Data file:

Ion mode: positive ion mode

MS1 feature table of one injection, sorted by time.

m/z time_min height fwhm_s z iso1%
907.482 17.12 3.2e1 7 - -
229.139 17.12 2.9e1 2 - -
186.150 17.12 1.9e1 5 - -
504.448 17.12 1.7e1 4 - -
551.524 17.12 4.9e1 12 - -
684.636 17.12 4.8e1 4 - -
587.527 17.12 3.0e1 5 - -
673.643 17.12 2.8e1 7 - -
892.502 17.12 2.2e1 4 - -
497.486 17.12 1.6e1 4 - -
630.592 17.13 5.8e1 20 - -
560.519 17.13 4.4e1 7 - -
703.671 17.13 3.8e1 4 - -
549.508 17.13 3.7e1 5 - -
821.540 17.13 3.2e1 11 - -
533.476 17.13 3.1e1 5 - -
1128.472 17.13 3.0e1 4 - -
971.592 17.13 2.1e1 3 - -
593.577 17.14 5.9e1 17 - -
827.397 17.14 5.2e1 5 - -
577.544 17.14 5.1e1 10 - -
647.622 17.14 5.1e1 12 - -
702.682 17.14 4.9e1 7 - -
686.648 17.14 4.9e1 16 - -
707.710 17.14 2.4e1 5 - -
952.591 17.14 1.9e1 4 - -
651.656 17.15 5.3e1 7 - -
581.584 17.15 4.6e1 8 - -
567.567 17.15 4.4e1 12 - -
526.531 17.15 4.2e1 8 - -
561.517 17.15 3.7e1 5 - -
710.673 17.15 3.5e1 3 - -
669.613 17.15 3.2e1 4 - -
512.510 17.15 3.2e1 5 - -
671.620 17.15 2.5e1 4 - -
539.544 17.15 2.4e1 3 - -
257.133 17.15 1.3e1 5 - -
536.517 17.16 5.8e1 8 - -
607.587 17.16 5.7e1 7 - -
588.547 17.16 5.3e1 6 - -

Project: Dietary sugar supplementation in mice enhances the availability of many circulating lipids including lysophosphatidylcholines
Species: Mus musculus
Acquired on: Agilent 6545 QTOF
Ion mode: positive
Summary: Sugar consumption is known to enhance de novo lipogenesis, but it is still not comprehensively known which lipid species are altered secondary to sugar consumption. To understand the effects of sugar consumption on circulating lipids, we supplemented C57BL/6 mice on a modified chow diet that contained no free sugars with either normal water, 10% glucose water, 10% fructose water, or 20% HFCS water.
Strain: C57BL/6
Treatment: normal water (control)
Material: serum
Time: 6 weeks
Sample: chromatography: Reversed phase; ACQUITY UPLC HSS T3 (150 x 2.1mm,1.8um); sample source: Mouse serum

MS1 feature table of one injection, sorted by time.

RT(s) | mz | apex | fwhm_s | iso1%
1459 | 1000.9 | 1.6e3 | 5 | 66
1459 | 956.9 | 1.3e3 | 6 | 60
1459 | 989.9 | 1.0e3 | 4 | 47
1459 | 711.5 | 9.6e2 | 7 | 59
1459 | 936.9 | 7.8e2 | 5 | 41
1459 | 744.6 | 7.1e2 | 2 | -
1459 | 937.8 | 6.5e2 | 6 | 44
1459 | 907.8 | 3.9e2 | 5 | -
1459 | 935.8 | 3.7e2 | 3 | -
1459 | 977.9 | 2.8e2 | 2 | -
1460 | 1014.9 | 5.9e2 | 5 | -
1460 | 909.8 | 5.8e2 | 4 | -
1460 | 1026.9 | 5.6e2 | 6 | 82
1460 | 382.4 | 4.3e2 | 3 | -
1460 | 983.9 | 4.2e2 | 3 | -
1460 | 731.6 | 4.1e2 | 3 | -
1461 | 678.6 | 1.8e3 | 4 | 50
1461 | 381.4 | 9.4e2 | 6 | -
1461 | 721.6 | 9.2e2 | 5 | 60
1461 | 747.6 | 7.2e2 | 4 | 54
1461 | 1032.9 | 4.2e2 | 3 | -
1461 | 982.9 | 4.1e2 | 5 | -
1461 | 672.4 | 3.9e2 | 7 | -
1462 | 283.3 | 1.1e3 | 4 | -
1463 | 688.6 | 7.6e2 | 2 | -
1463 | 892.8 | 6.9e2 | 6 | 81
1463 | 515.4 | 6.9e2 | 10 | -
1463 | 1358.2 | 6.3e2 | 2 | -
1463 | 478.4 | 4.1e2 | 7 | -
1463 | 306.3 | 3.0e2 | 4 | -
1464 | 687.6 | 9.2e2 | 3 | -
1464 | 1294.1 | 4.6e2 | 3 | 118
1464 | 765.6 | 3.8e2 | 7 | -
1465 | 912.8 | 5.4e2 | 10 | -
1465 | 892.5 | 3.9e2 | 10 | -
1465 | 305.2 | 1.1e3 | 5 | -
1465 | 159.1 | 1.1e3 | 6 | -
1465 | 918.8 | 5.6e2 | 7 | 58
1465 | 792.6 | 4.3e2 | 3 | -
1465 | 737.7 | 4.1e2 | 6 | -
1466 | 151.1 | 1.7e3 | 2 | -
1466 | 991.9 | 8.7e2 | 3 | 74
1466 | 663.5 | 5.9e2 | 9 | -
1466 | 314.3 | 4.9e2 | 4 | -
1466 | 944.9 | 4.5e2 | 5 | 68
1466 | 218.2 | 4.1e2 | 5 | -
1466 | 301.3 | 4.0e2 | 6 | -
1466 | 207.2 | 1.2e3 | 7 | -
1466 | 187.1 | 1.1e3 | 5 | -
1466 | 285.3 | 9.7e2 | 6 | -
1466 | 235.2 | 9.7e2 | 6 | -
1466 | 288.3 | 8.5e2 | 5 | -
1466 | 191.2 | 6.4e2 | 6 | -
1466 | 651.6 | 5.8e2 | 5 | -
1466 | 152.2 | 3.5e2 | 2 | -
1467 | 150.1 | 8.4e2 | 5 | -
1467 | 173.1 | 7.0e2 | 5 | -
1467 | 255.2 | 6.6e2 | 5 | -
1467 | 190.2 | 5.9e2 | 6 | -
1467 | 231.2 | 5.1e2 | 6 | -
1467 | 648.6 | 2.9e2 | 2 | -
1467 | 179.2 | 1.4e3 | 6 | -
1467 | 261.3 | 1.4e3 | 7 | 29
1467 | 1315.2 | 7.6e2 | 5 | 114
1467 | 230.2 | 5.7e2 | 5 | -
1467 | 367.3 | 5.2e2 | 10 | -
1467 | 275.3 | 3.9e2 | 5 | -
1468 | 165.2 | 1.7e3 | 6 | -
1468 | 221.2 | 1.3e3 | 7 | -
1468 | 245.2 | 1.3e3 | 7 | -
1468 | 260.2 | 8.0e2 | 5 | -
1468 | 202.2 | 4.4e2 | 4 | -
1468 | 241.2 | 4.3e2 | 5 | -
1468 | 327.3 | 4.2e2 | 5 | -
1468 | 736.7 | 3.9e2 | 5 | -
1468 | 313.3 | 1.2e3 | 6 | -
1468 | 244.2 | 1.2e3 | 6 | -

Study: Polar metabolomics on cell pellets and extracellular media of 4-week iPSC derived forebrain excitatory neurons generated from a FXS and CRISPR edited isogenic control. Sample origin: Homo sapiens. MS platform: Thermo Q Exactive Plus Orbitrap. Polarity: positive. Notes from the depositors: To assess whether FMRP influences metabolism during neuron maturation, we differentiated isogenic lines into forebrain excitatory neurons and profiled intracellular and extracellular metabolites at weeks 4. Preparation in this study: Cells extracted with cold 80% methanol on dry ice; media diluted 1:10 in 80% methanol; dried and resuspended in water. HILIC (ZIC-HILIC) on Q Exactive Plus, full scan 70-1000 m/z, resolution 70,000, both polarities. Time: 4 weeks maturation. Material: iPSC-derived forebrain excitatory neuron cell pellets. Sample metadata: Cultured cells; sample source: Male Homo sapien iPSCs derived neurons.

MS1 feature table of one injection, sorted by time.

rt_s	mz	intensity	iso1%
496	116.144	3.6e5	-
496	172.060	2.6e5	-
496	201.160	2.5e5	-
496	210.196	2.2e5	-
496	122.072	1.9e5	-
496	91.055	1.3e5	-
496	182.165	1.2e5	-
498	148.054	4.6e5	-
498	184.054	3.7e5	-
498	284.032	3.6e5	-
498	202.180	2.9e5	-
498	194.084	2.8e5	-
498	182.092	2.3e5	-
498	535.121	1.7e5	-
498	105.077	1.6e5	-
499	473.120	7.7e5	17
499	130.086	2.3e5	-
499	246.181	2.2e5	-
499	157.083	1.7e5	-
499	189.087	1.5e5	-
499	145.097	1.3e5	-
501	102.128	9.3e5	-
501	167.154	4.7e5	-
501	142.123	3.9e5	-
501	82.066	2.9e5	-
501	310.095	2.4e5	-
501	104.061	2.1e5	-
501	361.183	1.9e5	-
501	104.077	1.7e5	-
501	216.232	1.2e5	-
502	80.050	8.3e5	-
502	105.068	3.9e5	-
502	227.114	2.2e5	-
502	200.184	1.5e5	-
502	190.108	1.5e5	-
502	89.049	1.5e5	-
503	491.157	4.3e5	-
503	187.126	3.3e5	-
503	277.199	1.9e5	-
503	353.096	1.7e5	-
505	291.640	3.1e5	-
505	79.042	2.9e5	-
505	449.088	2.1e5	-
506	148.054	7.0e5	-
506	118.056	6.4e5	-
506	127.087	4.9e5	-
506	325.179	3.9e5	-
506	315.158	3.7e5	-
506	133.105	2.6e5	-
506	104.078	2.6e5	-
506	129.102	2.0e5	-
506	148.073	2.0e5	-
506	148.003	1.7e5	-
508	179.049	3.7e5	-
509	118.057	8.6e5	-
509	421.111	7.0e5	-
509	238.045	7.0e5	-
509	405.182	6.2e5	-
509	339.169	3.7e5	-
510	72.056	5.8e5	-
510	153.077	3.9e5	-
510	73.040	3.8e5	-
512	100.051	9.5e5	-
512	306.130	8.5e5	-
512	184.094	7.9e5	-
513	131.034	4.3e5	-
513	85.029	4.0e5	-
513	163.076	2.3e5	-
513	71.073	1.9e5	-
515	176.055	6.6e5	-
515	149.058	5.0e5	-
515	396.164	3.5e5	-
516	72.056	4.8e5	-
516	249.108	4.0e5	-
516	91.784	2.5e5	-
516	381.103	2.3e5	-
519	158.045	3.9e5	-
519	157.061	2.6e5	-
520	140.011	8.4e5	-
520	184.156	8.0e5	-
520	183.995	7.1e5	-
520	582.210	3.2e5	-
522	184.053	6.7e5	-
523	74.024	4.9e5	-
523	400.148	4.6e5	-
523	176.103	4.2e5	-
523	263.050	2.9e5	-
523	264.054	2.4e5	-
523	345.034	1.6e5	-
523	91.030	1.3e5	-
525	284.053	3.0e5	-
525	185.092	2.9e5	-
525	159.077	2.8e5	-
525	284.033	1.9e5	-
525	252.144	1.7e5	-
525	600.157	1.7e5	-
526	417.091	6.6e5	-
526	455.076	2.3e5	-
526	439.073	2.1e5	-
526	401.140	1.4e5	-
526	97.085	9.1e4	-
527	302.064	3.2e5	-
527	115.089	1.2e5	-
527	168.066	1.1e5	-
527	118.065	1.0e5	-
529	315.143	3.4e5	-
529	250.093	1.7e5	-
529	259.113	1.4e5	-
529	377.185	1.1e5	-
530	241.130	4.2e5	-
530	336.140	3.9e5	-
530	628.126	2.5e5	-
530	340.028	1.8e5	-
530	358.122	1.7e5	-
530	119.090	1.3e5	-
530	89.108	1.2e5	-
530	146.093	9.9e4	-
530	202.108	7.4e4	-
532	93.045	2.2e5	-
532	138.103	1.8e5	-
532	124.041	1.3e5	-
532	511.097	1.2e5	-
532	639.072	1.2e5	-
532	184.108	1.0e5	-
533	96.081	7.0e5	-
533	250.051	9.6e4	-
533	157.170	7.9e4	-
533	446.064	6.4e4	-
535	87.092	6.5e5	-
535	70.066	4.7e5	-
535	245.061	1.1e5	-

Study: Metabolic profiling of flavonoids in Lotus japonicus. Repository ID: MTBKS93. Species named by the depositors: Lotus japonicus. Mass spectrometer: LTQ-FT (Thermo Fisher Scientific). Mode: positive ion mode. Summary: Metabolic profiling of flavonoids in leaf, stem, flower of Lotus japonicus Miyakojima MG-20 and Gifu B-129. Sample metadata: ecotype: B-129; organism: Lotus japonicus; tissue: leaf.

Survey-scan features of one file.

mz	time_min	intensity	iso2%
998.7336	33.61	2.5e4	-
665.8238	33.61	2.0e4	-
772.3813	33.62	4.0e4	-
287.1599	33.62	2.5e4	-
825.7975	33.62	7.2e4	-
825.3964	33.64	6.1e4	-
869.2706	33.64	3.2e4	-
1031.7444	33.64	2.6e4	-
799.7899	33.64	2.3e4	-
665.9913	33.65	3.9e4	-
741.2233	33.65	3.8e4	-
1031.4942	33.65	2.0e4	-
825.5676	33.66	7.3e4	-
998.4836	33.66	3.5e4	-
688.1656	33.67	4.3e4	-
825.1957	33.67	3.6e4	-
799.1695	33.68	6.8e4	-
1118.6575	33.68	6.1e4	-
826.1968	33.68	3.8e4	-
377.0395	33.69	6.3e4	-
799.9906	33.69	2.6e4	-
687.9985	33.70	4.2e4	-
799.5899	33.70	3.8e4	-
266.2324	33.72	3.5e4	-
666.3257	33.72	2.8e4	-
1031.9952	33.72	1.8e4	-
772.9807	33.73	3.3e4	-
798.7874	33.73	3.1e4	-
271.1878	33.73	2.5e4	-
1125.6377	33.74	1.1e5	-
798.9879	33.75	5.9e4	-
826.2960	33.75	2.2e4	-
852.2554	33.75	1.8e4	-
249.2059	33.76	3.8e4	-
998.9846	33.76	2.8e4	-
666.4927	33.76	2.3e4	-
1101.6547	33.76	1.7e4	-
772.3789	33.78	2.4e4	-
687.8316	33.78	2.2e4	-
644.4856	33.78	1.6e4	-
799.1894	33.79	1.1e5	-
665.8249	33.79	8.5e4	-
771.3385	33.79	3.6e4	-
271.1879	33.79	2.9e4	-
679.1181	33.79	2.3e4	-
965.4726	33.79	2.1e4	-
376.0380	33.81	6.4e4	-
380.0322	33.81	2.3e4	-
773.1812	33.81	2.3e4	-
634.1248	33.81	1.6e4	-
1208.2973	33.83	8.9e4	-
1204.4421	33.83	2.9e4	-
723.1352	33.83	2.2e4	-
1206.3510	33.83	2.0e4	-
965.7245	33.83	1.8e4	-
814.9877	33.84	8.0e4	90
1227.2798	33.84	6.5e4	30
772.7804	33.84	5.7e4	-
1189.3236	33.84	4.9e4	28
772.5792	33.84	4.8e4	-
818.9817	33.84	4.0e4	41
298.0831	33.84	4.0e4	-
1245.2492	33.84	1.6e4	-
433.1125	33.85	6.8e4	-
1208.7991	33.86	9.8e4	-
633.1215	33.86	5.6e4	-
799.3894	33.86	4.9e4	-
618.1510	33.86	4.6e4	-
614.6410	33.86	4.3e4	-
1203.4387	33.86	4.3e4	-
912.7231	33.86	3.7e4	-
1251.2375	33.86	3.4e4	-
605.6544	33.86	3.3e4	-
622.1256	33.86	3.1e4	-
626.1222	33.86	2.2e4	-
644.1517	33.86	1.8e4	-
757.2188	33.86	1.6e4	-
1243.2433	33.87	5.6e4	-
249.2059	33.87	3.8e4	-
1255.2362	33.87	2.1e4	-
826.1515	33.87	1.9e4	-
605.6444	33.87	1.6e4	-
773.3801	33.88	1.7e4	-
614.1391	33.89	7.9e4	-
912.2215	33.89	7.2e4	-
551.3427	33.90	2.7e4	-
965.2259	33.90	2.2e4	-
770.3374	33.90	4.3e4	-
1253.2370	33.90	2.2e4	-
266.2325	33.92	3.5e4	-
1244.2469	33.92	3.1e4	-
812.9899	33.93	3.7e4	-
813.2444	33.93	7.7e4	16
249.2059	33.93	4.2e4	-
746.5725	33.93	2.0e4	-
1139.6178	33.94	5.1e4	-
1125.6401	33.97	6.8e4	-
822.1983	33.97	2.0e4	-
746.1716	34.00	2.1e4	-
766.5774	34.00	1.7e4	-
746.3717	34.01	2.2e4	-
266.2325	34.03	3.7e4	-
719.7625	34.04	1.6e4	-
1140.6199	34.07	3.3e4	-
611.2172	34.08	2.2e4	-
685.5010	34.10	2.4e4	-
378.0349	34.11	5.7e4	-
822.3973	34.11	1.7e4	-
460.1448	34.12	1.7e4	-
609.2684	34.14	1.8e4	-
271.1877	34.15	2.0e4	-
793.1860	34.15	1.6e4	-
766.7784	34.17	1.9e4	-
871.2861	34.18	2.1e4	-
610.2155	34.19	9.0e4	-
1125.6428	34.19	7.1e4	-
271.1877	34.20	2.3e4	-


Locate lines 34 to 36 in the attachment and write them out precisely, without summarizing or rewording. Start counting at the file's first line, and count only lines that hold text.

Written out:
561.517 17.15 3.7e1 5 - -
710.673 17.15 3.5e1 3 - -
669.613 17.15 3.2e1 4 - -